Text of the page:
Nearly 30 years after introducing the Honeycrisp—the variety that rocked the staid and stale apple world—U of M apple breeders Jim Luby and David Bedford remain dedicated to their craft, which blends science, persistence, and intuition.
And they continue to develop apple varieties that are magnificent in both texture and flavor—ones that orchards profit from and consumers crave.
The latest release is the First Kiss (known as Rave when grown outside of Minnesota). Not only does it have the same texture as the Honeycrisp (along with a flavor that’s more tart and tangy), it stores well and is ready to harvest in mid- to late-August making it an early bird for Minnesota apples.
First Kiss is a cross between the Honeycrisp and a variety from Arkansas known as AA44. It hit the market in the summer of 2018 to rave reviews, so to speak, and perhaps the only downside is that it will take apple growers a few years to catch up to demand.
First Kiss/Rave is the 27th variety to be released by the U of M’s apple breeding program, which has rocketed to prominence by focusing on cold-hardiness and unsurpassed texture.
The Honeycrisp, released in 1991, is already the fifth most produced apple in the United States and second in terms of retail value, says Luby, a professor in the Department of Horticultural Science and longtime director of the U of M’s fruit breeding programs. That was followed by SweeTango, another tasty commercial success.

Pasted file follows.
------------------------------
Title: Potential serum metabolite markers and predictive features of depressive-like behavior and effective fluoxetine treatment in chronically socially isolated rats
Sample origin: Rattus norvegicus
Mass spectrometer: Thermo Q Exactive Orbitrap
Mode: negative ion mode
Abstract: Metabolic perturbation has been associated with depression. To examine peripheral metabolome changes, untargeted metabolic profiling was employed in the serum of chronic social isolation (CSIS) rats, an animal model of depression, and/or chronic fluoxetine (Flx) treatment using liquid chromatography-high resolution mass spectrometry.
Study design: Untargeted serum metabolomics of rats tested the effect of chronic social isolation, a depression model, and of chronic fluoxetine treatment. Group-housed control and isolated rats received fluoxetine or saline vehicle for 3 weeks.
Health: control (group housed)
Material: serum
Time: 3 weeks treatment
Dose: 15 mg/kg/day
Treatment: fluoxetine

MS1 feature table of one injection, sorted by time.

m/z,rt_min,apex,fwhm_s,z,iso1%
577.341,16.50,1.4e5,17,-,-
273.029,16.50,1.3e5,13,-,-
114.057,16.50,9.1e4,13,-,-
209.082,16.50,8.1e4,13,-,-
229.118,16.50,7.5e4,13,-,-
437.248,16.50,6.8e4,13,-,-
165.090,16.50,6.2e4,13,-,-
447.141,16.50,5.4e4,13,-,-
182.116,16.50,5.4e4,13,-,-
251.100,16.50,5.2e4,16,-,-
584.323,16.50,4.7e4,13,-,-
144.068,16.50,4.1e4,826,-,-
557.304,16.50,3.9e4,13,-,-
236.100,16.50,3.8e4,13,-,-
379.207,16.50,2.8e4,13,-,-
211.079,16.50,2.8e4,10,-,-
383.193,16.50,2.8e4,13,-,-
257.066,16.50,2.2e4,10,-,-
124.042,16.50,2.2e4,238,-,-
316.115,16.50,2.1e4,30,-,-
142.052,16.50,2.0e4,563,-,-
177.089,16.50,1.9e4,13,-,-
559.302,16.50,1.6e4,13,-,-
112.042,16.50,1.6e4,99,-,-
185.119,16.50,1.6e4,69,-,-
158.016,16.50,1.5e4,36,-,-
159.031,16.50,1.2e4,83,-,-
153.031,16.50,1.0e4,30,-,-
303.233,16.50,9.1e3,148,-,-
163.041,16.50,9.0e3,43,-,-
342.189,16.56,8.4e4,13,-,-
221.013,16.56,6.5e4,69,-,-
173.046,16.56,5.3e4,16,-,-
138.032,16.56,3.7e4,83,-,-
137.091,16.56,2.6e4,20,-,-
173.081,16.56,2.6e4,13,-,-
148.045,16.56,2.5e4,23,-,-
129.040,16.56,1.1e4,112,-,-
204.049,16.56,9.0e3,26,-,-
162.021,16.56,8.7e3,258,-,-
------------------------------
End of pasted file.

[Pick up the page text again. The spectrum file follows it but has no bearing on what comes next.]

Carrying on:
“Those two have done very well to get to where they are, and Honeycrisp just continues to go up,” notes Bedford, a senior research fellow at the U of M’s Horticultural Research Center. “People really are willing to pay a good price for an apple that is sometimes more than twice the price of Red Delicious. So we’re happy to be in that rarified air.”
Fans in the orchard business
On a gorgeous mid-August morning, a day perfect for apple ripening, John Jacobson drove a visitor to a stand of three apple trees at Pine Tree Apple Orchard near White Bear Lake, MN—the family-run business he’s been at since 1972. Jacobson recalls the day almost nine years ago when those test trees were a revelation.
“What is this apple here? Look at how red it is!,” he recalls exclaiming when he came upon them. He called Bedford, who confirmed that the apples were MN1955, later to be named First Kiss/Rave.
“It was an aha moment,” beams Jacobson, so he essentially told Bedford to hurry up and release the variety. When that happened five years later, Pine Tree Orchard purchased 3,000 trees—1,500 each for its nurseries in White Bear Lake and in Preston, MN—and plans to plant 2,000 more First Kiss trees next year.
Jacobson brought an early crop of First Kiss apples to the Minnesota State Fair in 2018 and 2019, and amidst a big wave of publicity last year they sold out in the blink of an eye. He’s looking forward to helping meet Minnesotans’ demand, and notes that the First Kiss could even mean an earlier opening for his orchard.
“When you’re tasting 500 or 600 apples a day it’s definitely not for recreation, I can tell you that. The first couple hundred are kind of fun but after that it gets to be real work, for sure.”David Bedford
He describes how the last three U of M apple releases dovetail to cover the desires of consumers.